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August 6, 2013 | Vol. XVIII  No. 10       
All Politics Are Local
So are the impacts of budget cuts

Meet with members of Congress in their districts in August

Members of Congress are back in their home districts for five weeks, which provides a valuable opportunity for constituents to relay their concerns. Extreme budget cuts to housing, nutrition assistance, health care services, and more remain possible this fall, but the recent failure of the House Transportation-HUD Bill shows most members of Congress are sensitive to the impact of deep budget cuts when they are taken from the abstract and defined in real terms. Take this opportunity to meet with your elected officials and make sure they understand what deep cuts to the safety net will mean for your work and the people you serve.


The most pressing issue that members of Congress need to address is the budget cuts caused by the sequester (more information about the sequester and the current budget situation). These cuts have already caused numerous disruptions in services and will directly affect millions of additional people if they are implemented for the next fiscal year and beyond. The only way to build the political will needed to restore these cuts is through grassroots pressure.

The August Congressional Recess lasts through September 12, but members' schedules fill up quickly. Act now and contact your members of Congress through the Capitol Switchboard, toll free at 1 (877) 210-5351. Once connected, ask to speak with whoever is handling the member's schedule during the August recess or for his/her contact information. Contact the scheduler to request a meeting to discuss the impact budget cuts will have on your community. Here are a few ideas:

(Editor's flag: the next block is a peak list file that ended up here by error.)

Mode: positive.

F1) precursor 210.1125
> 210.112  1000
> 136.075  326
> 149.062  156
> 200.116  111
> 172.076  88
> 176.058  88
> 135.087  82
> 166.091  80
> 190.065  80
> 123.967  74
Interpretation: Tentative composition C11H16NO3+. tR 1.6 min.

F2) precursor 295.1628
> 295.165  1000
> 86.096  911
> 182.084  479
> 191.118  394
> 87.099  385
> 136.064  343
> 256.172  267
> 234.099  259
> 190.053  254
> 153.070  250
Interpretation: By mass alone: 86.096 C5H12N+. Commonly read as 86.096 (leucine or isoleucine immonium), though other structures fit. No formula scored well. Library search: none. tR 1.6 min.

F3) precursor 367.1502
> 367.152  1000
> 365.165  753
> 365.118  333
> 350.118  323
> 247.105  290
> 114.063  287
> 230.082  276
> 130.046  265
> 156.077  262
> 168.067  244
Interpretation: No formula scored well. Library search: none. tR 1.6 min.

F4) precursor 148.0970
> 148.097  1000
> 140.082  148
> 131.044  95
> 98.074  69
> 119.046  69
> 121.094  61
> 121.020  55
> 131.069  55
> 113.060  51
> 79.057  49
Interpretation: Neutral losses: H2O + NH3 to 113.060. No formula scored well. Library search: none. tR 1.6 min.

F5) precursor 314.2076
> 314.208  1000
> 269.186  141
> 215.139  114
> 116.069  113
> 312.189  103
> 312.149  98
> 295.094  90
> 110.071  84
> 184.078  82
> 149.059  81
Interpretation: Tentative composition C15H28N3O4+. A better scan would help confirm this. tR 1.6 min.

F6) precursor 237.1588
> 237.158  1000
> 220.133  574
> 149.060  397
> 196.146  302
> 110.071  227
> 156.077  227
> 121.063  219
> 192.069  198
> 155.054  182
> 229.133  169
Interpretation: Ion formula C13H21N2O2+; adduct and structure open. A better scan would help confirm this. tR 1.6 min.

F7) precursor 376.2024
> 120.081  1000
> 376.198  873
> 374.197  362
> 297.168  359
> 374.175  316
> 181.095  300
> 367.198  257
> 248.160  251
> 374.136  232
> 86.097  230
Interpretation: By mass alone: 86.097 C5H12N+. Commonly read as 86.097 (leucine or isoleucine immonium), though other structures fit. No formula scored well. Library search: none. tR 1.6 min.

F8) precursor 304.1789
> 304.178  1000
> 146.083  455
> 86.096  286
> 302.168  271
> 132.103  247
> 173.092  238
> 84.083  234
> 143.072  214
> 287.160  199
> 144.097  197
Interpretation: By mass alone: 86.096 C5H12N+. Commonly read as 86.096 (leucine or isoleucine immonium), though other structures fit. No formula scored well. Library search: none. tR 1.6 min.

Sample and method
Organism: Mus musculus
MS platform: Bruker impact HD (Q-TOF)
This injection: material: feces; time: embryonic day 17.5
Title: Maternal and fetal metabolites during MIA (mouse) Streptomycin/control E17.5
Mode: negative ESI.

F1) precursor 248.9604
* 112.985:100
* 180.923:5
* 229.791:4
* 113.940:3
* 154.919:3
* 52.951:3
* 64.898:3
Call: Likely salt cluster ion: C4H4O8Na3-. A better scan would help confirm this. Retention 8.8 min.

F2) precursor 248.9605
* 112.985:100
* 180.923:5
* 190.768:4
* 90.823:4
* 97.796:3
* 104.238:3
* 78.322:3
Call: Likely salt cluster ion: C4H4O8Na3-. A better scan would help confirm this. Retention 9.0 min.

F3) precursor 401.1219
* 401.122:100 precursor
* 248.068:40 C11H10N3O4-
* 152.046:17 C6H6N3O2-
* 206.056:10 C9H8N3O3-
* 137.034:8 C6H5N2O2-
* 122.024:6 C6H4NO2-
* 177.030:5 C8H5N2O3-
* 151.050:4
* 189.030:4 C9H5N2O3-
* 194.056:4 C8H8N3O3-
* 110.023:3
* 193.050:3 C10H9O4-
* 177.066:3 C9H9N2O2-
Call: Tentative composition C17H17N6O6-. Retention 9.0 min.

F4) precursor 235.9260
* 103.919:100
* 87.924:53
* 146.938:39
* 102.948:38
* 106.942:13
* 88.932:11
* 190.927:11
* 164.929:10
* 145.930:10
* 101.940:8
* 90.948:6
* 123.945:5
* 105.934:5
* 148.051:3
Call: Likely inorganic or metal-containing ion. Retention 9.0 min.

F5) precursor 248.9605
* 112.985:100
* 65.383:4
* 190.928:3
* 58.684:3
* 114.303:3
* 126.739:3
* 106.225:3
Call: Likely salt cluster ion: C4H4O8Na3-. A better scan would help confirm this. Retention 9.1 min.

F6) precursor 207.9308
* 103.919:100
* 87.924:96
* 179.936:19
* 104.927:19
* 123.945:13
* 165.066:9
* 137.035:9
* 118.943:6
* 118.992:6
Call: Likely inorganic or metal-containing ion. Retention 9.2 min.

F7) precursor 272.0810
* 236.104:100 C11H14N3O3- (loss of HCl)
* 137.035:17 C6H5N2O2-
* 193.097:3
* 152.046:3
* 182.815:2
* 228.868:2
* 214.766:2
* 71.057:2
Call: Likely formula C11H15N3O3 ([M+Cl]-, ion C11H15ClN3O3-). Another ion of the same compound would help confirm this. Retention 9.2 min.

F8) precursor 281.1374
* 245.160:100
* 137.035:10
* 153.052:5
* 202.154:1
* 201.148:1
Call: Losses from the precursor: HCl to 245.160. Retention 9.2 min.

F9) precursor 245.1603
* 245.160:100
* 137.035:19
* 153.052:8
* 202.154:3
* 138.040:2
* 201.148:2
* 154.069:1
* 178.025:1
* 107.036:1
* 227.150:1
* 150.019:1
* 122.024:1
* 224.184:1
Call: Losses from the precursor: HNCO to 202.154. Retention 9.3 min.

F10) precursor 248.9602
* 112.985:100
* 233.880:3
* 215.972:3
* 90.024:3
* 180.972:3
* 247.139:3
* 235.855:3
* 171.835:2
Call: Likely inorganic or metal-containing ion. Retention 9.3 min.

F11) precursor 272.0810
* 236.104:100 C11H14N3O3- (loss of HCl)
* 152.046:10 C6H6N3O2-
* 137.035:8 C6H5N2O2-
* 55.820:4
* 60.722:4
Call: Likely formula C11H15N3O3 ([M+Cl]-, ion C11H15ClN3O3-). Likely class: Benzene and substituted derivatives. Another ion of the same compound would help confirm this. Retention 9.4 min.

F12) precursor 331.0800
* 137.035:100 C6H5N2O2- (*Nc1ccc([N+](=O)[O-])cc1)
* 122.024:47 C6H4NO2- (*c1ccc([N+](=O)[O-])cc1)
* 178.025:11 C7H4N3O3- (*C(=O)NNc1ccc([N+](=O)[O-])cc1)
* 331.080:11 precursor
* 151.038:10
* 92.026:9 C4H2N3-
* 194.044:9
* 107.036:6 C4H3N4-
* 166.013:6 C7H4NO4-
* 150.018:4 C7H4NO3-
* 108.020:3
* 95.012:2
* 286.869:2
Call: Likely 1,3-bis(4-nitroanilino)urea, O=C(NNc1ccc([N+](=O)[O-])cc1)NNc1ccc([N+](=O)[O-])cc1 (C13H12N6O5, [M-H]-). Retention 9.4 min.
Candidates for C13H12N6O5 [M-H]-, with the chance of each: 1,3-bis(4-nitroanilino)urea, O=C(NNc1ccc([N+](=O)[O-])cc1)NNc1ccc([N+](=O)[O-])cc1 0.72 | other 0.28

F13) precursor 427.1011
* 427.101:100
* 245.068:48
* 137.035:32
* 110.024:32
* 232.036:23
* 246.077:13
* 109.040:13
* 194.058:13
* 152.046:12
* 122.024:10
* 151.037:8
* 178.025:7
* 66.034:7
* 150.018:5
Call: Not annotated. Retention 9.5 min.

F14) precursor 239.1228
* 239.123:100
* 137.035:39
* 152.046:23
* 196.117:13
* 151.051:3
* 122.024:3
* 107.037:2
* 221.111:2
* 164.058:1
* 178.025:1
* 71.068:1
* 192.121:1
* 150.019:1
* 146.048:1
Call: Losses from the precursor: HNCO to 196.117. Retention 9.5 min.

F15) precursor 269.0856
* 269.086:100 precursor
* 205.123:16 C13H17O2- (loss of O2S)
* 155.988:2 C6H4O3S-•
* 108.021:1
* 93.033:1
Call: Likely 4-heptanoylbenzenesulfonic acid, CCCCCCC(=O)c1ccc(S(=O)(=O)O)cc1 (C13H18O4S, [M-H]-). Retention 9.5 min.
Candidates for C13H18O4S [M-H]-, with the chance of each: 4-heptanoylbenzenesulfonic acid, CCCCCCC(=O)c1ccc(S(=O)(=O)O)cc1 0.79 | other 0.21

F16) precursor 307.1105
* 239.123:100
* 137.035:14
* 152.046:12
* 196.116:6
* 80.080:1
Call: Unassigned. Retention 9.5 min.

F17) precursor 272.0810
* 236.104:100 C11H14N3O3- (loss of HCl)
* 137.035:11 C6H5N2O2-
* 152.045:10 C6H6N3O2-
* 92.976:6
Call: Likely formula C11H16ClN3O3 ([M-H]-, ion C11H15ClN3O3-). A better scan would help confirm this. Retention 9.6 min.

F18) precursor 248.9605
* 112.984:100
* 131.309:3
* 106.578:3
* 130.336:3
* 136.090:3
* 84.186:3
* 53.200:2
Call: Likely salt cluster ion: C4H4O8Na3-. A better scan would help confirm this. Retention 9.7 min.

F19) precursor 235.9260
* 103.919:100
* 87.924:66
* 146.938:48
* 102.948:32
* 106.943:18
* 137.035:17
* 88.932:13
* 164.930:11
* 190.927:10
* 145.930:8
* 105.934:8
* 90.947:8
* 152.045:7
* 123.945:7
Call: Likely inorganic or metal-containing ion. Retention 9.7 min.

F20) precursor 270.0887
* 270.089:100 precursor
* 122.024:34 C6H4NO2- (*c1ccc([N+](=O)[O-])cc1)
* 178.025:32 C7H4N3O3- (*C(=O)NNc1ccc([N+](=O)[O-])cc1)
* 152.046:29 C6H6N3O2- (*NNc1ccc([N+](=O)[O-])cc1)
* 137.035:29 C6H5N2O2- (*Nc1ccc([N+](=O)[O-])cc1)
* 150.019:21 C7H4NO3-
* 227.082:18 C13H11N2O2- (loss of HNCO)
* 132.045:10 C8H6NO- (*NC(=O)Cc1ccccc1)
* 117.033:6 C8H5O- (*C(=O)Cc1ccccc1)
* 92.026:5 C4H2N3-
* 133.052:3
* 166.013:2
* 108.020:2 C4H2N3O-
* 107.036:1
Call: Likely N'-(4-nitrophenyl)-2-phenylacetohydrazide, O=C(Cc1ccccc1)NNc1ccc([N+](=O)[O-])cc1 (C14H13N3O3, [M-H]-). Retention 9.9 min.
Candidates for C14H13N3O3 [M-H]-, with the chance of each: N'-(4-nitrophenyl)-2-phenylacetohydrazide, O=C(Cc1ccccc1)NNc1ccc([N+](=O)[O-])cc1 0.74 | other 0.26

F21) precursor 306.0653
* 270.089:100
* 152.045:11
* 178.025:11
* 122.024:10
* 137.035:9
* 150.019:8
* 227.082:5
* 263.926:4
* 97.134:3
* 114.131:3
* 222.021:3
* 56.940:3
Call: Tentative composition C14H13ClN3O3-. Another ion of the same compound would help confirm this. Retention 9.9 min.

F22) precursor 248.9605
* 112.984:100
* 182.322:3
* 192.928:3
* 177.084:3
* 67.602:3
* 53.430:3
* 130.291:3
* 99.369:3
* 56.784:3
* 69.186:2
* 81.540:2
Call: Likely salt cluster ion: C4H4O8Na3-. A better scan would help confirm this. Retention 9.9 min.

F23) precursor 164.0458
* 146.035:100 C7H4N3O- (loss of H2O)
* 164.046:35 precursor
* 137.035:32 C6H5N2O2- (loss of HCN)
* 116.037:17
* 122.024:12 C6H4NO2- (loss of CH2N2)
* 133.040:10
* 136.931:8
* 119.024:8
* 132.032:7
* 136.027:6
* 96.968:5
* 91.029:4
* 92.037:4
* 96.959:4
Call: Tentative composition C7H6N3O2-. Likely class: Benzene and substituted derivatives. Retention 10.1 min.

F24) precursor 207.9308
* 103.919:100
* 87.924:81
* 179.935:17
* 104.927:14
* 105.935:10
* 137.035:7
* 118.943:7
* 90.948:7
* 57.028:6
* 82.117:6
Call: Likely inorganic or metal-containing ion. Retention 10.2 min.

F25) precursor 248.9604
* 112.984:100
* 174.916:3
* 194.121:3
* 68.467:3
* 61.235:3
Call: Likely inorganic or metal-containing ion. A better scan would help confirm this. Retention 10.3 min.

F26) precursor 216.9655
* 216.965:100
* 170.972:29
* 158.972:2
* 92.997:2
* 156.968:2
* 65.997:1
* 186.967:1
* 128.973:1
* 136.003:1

• Invite the official to tour your project. This is the best way to show how federal dollars are being used to serve the community and a great photo op for the official as well.
  • Schedule a meeting at his/her office if a tour cannot be organized. If the member is unavailable, meet with the staff person; staff members are also helpful.
  • Include a diverse group of stakeholders in the meeting. Consider bringing consumers, clinicians, front-line staff, and other partners you work with.
  • Know your issues. Think about how budget cuts have or will affect your services. Use specific, local examples. Go to the Council's Appropriations/Budget Page for charts, briefs, media stories, and other tools.
  • Know your official. Check out this great database from our partners at RESULTS for policy backgrounds on all members of Congress.
  • Attend a town hall meeting. Check your officials' personal websites or use this partial database.
  • Report your efforts to the Council. Email Dan Rabbitt and let us know how things go!

Remember, elected officials work for you and value your concerns. Make the most of the opportunity while they are back in your community!


Budget Control Act, the Sequester, and funding for next year: The Budget Control Act (BCA) passed in August 2011 established separate limits on defense and nondefense spending, as well as the automatic budget cuts known as the sequester. Both the House and Senate have adopted FY14 Budget Resolutions that violate the limits set by the BCA. Additional legislation amending the BCA will be required if either the House or Senate bills are to be signed into law.